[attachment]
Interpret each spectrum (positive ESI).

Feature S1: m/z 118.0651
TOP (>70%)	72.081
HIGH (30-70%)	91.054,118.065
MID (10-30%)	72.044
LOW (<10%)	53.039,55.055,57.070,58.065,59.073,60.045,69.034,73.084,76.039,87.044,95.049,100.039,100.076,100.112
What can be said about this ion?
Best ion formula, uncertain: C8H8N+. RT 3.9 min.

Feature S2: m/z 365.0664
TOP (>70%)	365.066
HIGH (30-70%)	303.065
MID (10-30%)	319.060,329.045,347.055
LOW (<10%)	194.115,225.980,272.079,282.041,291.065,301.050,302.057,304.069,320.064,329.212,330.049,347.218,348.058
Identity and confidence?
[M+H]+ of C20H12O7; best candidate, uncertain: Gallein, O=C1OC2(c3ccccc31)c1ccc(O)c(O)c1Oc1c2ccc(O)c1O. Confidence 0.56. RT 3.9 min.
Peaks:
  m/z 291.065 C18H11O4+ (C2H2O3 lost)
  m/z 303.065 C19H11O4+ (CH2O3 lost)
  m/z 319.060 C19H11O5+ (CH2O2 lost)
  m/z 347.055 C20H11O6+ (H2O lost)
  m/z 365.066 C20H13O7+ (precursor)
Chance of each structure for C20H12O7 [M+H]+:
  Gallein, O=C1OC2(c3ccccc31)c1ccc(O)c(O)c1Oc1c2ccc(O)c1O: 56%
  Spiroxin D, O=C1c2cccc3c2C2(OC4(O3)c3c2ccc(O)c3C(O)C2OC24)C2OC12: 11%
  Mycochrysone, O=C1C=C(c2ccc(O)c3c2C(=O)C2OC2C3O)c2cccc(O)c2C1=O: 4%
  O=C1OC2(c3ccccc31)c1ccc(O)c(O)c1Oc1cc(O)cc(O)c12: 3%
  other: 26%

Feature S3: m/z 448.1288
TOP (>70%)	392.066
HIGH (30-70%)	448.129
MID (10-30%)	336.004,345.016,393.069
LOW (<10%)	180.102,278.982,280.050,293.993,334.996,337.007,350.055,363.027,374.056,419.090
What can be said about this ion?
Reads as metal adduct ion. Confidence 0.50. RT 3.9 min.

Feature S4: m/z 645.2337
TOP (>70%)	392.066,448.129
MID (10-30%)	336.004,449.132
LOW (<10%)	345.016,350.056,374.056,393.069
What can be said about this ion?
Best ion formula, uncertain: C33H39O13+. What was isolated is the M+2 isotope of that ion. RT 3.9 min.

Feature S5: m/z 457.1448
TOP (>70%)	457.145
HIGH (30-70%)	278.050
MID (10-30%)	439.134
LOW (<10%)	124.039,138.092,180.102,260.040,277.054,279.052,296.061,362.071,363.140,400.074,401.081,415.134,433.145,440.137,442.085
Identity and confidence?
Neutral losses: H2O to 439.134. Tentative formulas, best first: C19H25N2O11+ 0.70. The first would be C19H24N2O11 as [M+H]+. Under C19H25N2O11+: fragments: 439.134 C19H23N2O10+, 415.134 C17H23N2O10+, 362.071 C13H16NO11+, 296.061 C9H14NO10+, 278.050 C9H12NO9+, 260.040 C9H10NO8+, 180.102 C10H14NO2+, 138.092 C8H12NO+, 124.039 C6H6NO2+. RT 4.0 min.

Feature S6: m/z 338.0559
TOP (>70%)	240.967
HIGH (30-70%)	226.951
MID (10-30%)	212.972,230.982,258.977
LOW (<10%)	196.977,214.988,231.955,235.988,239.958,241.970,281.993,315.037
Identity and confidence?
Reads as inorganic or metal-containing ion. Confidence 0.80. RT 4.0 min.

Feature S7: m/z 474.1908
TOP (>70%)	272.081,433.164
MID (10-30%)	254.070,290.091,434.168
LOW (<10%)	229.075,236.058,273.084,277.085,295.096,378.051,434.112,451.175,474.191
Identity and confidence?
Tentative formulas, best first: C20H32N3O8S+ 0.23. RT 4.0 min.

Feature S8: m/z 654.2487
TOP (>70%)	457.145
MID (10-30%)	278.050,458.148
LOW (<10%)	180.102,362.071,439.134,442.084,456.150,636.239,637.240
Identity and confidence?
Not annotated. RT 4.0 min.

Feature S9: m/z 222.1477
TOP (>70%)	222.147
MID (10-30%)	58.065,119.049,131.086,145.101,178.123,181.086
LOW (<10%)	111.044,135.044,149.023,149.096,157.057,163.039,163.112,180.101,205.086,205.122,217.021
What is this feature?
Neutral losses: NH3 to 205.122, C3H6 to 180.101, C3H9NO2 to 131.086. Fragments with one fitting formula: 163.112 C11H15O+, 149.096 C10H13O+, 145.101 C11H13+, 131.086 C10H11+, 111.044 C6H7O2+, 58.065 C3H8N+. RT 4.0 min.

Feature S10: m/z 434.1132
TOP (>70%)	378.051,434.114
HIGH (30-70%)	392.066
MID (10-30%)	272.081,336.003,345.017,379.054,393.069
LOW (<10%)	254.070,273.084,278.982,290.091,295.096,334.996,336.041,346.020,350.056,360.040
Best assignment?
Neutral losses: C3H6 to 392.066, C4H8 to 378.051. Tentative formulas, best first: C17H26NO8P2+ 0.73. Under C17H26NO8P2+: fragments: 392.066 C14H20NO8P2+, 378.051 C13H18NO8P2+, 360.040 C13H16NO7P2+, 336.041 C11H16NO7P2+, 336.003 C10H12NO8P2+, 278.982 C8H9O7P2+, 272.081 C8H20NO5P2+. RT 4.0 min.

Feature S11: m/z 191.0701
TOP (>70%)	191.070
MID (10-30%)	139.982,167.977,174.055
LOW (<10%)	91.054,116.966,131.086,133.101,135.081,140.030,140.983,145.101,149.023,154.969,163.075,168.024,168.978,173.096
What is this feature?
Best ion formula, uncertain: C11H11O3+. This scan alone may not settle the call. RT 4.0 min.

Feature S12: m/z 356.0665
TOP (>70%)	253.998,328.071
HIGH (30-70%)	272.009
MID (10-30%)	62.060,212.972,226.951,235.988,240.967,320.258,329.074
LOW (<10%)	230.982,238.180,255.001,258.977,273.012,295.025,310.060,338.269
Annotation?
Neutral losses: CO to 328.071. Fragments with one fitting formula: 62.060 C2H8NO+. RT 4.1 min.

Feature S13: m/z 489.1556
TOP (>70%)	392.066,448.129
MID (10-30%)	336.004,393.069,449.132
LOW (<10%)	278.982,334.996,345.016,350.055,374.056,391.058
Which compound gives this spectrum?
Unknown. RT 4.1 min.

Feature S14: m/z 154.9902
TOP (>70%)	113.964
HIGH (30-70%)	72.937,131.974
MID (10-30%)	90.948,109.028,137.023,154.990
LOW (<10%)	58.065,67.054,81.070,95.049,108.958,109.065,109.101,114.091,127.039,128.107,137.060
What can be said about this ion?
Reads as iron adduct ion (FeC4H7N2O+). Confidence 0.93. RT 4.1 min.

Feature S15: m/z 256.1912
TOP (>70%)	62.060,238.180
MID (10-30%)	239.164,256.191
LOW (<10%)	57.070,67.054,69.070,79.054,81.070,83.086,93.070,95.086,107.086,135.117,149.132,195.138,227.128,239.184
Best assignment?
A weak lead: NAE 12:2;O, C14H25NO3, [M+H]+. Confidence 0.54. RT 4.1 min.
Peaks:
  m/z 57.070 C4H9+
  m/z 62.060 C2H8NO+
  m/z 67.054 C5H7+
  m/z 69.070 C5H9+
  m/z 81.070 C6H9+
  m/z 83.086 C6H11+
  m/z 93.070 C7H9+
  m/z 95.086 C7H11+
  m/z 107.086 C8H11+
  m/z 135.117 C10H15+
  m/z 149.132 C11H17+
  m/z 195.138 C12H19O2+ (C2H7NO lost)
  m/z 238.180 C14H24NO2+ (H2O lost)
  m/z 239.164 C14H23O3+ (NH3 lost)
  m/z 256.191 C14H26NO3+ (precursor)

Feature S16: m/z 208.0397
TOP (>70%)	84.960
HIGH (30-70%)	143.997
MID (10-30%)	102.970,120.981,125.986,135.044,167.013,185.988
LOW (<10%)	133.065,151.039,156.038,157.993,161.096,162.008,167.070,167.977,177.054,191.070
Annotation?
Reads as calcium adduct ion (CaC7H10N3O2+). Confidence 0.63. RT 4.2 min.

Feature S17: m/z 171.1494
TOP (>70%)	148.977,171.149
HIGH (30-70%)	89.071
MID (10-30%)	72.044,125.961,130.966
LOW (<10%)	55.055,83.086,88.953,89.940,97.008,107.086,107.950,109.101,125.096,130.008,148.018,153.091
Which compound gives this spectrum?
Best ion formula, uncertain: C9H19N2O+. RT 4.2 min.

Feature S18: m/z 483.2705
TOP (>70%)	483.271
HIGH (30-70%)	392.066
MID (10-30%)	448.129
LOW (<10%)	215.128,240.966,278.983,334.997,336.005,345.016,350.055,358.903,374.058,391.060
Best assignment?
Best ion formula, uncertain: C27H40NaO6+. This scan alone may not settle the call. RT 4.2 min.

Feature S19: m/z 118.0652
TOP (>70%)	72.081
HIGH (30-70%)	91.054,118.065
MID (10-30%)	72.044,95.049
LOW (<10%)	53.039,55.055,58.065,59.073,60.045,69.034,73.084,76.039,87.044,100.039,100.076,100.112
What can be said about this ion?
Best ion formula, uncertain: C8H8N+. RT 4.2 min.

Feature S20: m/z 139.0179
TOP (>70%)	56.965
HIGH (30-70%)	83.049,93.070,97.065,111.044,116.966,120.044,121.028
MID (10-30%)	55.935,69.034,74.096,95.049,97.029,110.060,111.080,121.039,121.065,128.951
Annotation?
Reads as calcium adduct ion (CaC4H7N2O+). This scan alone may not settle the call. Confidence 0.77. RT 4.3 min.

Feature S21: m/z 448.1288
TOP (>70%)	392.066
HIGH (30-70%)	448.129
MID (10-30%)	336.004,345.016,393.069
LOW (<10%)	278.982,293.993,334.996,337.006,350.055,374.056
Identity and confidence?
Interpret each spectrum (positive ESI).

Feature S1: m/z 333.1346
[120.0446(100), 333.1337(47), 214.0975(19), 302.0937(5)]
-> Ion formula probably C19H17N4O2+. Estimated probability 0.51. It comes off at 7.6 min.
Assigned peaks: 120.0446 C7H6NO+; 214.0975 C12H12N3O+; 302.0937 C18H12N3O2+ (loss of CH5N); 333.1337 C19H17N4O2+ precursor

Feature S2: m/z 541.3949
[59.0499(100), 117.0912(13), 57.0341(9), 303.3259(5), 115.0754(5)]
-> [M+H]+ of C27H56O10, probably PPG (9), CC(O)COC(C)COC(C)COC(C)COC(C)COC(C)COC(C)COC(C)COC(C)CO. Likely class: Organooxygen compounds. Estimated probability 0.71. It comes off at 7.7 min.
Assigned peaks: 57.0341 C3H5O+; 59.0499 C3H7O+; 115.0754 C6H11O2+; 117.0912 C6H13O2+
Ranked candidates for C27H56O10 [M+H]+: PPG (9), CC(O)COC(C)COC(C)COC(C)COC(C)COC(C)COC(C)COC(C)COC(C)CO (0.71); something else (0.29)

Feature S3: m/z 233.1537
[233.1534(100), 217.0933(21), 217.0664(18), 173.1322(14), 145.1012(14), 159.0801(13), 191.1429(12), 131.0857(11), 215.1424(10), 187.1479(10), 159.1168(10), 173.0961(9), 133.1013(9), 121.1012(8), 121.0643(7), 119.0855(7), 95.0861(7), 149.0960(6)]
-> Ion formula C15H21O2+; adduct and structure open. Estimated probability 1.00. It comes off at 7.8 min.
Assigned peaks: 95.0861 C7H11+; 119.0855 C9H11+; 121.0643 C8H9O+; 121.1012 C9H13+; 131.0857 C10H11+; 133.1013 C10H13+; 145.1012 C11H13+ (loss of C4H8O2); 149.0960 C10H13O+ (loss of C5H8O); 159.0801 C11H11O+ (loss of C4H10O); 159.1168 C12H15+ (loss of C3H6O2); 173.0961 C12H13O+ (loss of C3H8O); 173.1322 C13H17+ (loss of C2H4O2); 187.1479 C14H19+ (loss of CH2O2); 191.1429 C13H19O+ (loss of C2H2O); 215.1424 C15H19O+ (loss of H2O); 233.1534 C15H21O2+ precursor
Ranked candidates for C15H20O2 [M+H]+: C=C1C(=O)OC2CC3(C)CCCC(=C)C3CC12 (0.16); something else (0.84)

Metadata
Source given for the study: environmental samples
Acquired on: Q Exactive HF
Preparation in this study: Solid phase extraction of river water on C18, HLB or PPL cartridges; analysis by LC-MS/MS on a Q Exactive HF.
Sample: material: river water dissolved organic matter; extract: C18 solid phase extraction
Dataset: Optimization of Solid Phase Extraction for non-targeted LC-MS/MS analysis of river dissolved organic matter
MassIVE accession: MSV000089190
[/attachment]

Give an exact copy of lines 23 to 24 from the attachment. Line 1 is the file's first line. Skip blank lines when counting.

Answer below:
  Gallein, O=C1OC2(c3ccccc31)c1ccc(O)c(O)c1Oc1c2ccc(O)c1O: 56%
  Spiroxin D, O=C1c2cccc3c2C2(OC4(O3)c3c2ccc(O)c3C(O)C2OC24)C2OC12: 11%